The casualties from the Eigo disaster were still being digested around the Argonath. They were terrible, thousands of men dead, lost, swallowed up in the heart of the dark continent. The stories told by the survivors were met with disbelief. Monsters, plagues, savage warriors who thought nothing of death, great empires of black peoples, and ultimately a battle in which stone eggs were hurled from the sky by terrible birds. So many fantastic tales, in fact, that folk hardly knew what to believe, but the casualties were very real, whatever else was true.

Thanks to the Goddess, thought Kesepton, his grandson Hollein had been spared. The young Kesepton had been sent to Eigo, but had been detached and sent on a diplomatic mission before the Legions marched west into the unknown interior. He had returned from Eigo a month or so before the rest, coming on a frigate with a message from the kings of Og Bogon and Puji. Real peace could take hold in the whole region. General Kesepton recalled the immense relief he'd felt when he saw Hollein once more, alive and unharmed, standing in the door of his apartment in the tower. Old Kesepton had known from the outset that a mission such as that sent to Eigo would suffer stupendous casualties.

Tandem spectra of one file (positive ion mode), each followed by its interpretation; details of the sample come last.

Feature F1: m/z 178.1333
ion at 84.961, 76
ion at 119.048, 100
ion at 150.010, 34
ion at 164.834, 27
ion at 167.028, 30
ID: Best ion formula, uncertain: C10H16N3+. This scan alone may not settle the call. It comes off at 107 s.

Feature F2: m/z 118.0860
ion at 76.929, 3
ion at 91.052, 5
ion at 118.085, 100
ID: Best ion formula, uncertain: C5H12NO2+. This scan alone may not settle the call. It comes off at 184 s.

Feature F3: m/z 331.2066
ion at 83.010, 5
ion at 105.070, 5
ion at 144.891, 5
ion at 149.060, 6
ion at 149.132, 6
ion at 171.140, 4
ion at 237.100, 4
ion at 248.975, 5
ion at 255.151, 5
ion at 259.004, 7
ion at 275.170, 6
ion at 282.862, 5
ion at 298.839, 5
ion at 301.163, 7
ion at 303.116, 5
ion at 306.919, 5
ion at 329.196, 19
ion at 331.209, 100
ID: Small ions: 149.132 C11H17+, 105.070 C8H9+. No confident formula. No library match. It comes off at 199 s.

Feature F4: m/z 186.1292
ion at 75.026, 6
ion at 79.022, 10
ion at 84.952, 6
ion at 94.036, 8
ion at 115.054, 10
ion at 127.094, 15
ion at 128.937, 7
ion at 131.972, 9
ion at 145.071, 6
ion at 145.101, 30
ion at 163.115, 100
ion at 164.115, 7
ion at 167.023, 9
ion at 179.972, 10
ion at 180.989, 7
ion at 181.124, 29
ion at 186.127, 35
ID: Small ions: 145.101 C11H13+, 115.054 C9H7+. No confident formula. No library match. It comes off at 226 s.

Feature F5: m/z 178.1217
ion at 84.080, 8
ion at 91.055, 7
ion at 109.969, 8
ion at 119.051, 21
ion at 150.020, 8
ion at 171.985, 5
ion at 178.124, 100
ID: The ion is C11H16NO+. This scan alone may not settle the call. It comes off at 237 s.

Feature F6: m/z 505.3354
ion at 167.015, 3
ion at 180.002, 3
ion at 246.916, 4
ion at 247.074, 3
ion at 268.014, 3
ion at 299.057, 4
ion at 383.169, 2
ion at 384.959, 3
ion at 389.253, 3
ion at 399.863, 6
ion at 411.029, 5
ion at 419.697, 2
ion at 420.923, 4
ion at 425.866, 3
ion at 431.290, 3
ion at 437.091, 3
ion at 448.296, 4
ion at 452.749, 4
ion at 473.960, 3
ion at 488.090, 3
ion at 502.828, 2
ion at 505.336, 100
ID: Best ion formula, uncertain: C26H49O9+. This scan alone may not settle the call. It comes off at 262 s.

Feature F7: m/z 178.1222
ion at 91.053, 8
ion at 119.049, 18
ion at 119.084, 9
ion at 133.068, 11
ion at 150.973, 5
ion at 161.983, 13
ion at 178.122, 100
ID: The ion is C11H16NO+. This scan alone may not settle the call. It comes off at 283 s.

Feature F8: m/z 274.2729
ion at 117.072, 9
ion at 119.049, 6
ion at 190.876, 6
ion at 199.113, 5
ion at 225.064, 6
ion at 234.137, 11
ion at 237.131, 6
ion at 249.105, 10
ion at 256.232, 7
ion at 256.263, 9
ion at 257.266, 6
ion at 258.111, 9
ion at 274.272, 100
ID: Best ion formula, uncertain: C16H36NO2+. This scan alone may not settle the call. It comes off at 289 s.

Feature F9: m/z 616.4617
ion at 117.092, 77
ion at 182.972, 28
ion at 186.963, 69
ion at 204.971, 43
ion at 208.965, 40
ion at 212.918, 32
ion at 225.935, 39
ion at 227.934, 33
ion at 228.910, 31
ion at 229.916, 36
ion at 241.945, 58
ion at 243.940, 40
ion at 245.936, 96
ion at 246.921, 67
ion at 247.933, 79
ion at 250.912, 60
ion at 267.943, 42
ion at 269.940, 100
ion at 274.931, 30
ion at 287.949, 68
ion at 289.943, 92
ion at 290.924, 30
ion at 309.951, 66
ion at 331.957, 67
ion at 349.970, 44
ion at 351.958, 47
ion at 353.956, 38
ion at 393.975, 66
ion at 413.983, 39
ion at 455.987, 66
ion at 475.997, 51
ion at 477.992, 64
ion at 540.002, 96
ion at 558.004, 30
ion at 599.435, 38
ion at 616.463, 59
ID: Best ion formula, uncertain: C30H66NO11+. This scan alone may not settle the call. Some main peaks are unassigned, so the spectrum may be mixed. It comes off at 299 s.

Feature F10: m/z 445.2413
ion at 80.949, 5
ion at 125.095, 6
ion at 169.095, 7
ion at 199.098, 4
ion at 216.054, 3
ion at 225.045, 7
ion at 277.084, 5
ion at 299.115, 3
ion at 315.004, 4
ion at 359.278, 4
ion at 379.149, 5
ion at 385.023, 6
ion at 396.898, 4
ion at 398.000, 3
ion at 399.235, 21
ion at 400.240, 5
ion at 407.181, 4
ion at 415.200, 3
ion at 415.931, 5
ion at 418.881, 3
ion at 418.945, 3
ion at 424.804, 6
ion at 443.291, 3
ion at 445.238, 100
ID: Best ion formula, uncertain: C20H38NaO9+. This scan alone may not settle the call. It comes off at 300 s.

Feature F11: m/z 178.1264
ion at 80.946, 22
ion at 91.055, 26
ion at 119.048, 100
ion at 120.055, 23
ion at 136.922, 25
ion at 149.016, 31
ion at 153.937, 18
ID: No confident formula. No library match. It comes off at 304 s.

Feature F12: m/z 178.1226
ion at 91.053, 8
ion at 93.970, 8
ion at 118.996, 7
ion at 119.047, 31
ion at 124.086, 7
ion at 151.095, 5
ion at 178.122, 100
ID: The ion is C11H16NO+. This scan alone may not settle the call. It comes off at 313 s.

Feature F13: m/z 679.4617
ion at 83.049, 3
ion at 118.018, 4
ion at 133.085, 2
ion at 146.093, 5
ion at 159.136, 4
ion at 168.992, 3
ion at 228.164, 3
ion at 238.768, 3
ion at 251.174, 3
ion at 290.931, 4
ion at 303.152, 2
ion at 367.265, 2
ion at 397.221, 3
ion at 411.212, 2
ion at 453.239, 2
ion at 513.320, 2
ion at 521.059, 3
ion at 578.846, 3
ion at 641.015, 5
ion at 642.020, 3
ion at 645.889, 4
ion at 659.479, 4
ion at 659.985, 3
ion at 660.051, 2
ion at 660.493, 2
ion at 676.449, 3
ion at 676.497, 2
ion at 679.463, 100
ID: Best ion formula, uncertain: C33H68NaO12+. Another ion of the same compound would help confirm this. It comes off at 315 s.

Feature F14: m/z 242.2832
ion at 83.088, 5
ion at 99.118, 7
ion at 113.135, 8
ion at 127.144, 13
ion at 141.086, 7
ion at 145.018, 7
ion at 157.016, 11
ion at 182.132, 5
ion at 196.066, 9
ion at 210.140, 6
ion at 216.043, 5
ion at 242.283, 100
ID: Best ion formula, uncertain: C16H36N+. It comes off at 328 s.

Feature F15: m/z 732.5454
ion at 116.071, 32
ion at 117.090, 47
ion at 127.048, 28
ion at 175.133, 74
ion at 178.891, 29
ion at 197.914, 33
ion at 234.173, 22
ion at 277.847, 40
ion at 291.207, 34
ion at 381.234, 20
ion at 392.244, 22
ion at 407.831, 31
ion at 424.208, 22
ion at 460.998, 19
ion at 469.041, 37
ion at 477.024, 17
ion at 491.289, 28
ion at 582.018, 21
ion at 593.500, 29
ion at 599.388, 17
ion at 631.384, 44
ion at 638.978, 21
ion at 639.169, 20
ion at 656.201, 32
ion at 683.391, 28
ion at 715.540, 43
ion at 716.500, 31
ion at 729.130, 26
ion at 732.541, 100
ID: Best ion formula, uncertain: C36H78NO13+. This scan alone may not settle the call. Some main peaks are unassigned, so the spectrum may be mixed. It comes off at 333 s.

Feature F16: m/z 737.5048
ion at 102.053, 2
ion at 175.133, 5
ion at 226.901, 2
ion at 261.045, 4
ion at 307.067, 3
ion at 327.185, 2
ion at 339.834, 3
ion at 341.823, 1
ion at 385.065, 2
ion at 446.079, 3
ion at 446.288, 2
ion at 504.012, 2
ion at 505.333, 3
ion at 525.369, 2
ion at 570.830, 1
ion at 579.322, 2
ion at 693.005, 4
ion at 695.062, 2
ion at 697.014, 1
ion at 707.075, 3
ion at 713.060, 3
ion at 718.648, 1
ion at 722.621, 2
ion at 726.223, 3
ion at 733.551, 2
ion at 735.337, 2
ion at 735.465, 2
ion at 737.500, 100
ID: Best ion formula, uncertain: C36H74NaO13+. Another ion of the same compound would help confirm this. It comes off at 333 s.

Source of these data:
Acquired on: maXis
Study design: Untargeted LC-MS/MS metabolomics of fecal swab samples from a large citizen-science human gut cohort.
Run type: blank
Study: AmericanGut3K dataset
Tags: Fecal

Kesepton also recalled how Marian Baxander had broken and wept at the news of her husband's death. Such a battle the Legions had fought that it had killed both generals in command, along with forty percent of the officers. If this was victory, it was victory with the bloody costs of defeat, and it brought anger in its wake because the mission had been cloaked in such secrecy. Most people couldn't really comprehend the distances involved, nor imagine what threat the witches had found so far away that required such a sacrifice in blood. But, so the witches insisted, it had to be this way.